Sunday, March 25, 2018

"All Men Are Guilty"

New York Times – "‘All Men Are Guilty,’ Says Mega-Mogul Barry Diller"

"Calling “Red Sparrow” “awful” and “The Shape of Water” “beautiful but silly,” he says he wouldn’t want to run a movie studio now. “It would be like saying, do I want to own a horse-and-buggy company? The idea of a movie is losing its meaning.”

Of the Academy Awards nominees this year, he said, “essentially, no one went to see them.”

Growing up in Beverly Hills with a father in the construction business — he says there are still streets out here named “Dillerdale” and “Barrydale” — Mr. Diller was able to see the twilight of the men who invented Hollywood.

“They were real characters — overblown, exuberant, nasty, but each of them in their own way were genuinely interesting people,” he says. “The only thing that I’ve learned, that I think I’ve had some instinct for, is instinct. And these people operated completely out of instinct. As against today, when people operate out of research and marketing.”

He says that Netflix and Amazon have blasted Hollywood into “a completely different universe.”

“It’s something that’s never happened in media before, when Netflix got a lot of subscribers early on and made the brilliant decision to pour it into original production, like spending more than $100 million dollars to make ‘House of Cards,’ instead of buying old stuff,” he says. “It blows my mind. It’s like a giant vacuum cleaner came and pushed all the other vacuum cleaners aside. And they cannot be outbid. No one can compete with them.”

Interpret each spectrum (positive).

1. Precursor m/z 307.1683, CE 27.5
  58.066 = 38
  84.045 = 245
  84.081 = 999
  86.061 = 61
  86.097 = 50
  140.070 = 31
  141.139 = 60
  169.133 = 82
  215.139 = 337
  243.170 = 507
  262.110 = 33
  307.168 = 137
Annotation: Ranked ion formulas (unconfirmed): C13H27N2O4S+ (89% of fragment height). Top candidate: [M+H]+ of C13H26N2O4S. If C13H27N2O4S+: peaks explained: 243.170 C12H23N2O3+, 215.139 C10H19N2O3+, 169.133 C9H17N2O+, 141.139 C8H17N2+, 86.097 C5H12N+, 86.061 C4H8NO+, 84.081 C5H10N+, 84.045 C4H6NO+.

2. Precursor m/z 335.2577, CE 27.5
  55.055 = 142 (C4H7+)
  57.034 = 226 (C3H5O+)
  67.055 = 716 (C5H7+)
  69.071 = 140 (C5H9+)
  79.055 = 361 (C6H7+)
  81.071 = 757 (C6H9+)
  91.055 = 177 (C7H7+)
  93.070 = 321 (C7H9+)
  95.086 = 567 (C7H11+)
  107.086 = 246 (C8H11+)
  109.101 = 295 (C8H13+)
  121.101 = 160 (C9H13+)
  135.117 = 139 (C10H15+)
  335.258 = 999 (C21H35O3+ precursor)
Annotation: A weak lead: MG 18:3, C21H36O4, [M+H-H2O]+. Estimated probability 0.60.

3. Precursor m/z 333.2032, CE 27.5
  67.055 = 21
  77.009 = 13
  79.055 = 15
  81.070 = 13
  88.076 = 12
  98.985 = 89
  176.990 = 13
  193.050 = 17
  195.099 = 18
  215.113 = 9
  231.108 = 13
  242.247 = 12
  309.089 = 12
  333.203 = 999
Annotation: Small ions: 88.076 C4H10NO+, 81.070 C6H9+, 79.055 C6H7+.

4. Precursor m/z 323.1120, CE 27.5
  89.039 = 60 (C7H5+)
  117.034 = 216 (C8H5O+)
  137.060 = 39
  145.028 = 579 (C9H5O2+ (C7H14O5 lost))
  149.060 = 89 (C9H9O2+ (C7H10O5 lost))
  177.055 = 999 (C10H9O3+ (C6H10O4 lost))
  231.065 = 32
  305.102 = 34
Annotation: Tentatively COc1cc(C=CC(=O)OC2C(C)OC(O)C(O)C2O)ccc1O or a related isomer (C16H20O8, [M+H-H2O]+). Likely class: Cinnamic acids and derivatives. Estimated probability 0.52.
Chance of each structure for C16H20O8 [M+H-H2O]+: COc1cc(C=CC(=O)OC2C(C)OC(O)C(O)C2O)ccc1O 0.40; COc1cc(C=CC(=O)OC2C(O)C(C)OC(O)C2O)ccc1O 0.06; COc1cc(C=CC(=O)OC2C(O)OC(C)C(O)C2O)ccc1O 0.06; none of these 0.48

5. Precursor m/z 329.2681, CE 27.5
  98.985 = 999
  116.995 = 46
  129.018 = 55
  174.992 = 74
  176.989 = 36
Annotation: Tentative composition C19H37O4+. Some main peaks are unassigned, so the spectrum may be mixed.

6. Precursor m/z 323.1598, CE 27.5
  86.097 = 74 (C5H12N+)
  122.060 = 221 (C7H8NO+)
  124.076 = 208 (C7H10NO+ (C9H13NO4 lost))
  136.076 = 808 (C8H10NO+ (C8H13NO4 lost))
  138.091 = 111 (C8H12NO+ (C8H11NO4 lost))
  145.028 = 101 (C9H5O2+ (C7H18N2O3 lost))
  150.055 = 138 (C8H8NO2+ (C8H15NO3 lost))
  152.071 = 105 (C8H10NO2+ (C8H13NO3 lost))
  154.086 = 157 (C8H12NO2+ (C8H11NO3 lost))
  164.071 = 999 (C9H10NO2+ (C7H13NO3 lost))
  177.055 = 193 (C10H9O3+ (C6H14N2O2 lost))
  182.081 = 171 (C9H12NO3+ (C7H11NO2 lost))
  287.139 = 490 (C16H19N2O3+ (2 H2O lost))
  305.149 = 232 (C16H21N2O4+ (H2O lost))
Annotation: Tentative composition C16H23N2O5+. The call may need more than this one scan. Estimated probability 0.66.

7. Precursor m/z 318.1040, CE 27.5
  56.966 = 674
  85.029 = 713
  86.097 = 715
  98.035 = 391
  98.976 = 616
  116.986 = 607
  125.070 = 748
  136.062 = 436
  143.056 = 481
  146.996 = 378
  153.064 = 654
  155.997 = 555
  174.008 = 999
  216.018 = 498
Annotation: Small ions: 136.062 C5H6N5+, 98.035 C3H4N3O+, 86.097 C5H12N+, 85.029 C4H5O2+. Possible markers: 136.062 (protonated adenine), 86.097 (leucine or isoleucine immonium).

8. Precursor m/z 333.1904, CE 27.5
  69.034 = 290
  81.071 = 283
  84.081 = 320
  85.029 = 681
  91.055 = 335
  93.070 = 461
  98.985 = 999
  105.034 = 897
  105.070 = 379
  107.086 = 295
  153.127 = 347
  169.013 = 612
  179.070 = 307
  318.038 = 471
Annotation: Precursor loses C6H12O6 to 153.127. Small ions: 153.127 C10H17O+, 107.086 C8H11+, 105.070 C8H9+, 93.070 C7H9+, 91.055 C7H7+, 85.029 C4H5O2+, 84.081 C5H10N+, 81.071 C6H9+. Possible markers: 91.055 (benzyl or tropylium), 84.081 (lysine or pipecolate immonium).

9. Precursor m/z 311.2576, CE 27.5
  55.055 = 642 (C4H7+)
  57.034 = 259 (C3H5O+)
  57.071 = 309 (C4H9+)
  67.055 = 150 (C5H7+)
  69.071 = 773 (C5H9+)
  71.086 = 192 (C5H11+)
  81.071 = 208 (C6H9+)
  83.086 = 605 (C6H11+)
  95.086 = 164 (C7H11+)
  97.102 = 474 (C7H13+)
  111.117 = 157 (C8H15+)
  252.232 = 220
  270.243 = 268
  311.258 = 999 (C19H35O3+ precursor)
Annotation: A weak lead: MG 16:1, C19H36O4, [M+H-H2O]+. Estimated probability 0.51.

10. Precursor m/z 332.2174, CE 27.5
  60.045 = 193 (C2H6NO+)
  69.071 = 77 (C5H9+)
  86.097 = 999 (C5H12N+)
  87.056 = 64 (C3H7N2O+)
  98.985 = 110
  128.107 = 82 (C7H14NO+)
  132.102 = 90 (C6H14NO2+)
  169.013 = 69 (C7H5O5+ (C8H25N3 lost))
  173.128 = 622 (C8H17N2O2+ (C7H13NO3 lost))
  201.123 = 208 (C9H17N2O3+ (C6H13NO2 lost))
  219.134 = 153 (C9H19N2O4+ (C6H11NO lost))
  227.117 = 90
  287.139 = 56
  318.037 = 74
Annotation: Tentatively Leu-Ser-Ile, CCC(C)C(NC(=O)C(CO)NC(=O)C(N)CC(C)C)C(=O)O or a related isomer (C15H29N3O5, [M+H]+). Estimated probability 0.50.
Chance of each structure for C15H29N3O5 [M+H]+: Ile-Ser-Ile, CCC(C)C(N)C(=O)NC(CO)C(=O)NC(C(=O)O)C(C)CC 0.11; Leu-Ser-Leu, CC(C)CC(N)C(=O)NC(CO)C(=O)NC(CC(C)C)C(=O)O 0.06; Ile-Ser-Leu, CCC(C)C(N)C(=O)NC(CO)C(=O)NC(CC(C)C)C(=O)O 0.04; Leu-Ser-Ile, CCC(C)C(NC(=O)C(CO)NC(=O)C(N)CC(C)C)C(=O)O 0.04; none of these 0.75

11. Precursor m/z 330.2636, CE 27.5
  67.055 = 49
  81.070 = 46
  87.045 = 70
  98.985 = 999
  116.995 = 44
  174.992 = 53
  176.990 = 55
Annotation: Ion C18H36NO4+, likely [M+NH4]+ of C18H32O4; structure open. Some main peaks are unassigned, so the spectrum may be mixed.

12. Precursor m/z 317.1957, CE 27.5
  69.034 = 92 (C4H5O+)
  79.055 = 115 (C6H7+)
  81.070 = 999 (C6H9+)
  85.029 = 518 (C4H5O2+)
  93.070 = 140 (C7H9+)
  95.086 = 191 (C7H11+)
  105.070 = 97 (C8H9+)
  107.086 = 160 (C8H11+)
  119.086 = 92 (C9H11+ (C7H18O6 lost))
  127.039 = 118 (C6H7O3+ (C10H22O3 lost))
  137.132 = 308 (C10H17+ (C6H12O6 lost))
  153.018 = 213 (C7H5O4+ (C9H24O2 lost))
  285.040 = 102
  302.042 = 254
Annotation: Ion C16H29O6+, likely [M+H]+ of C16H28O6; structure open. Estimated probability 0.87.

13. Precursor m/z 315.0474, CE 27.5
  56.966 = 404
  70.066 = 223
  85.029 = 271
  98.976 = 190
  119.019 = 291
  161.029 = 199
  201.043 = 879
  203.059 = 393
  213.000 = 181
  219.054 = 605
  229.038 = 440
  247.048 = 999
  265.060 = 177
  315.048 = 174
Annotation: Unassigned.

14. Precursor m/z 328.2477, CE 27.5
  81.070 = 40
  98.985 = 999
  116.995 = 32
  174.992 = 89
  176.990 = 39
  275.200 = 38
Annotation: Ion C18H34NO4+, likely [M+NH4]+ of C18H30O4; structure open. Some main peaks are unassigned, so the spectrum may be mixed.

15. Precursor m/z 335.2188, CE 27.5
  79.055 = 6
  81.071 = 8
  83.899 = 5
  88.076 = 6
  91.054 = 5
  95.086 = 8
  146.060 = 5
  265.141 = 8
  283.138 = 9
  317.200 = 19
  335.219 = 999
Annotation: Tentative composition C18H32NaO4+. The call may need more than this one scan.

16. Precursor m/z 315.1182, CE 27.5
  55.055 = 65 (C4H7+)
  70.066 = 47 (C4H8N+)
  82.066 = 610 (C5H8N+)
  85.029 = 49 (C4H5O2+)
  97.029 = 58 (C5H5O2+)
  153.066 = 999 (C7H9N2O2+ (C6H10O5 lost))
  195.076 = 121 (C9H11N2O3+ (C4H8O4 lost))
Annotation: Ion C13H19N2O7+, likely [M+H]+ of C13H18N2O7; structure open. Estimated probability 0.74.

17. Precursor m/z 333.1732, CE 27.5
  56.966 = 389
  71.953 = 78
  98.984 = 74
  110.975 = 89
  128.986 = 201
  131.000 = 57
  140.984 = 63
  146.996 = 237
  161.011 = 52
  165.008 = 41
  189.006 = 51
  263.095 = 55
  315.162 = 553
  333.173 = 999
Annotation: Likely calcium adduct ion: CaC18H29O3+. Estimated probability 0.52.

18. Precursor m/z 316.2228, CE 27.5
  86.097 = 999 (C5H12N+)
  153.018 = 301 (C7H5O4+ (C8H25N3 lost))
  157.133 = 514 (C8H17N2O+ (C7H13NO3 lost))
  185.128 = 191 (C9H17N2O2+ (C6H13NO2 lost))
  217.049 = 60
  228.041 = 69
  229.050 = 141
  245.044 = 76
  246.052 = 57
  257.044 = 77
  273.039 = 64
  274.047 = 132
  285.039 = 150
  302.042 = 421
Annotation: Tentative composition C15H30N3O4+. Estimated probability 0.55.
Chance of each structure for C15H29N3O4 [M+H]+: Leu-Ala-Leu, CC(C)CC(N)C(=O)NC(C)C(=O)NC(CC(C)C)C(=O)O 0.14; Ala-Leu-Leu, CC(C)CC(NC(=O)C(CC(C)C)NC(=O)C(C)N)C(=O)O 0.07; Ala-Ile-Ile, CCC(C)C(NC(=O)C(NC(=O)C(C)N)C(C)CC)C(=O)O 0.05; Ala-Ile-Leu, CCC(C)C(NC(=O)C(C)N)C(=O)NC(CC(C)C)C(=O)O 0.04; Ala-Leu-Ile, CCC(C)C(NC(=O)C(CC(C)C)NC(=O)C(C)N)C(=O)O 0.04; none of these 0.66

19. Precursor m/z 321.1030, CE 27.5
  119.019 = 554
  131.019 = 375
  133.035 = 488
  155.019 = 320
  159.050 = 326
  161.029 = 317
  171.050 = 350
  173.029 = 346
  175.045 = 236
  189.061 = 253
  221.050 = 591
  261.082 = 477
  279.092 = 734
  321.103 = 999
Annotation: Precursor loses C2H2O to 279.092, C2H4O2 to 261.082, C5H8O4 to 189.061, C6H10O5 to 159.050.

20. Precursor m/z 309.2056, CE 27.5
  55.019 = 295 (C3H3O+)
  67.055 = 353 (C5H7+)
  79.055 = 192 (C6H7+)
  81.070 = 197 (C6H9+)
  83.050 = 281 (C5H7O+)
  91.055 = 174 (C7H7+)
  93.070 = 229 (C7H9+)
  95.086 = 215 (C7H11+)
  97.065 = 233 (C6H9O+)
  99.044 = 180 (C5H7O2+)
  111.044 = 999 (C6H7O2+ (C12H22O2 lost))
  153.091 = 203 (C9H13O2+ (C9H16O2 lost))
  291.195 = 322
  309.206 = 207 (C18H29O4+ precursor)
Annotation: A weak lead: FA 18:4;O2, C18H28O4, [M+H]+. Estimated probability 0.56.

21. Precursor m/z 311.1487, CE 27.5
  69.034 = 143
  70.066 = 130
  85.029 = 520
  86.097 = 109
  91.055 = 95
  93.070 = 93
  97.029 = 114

He calls Reed Hastings, the C.E.O. of Netflix, the most remarkable person in the media business: “He has so much original thinking in so many different areas, he’s really impressive.”

I ask how the tech community’s noxious bro culture will affect the business here, given that Hollywood already has such entrenched sexism.

“They’re tech people,” he says with a shrug. “They don’t have a lot of romance in them. They don’t have a lot of nuance in them. Their lives are ones and zeros.” But they can grow, he says. “When I met Bill Gates, I would say he had the emotional quotient of a snail. And now you can see him cry.”

He corrects me when I call the tech titans our overlords. “Our overlords are not them,” he says. “Our overlords are artificial intelligence.”"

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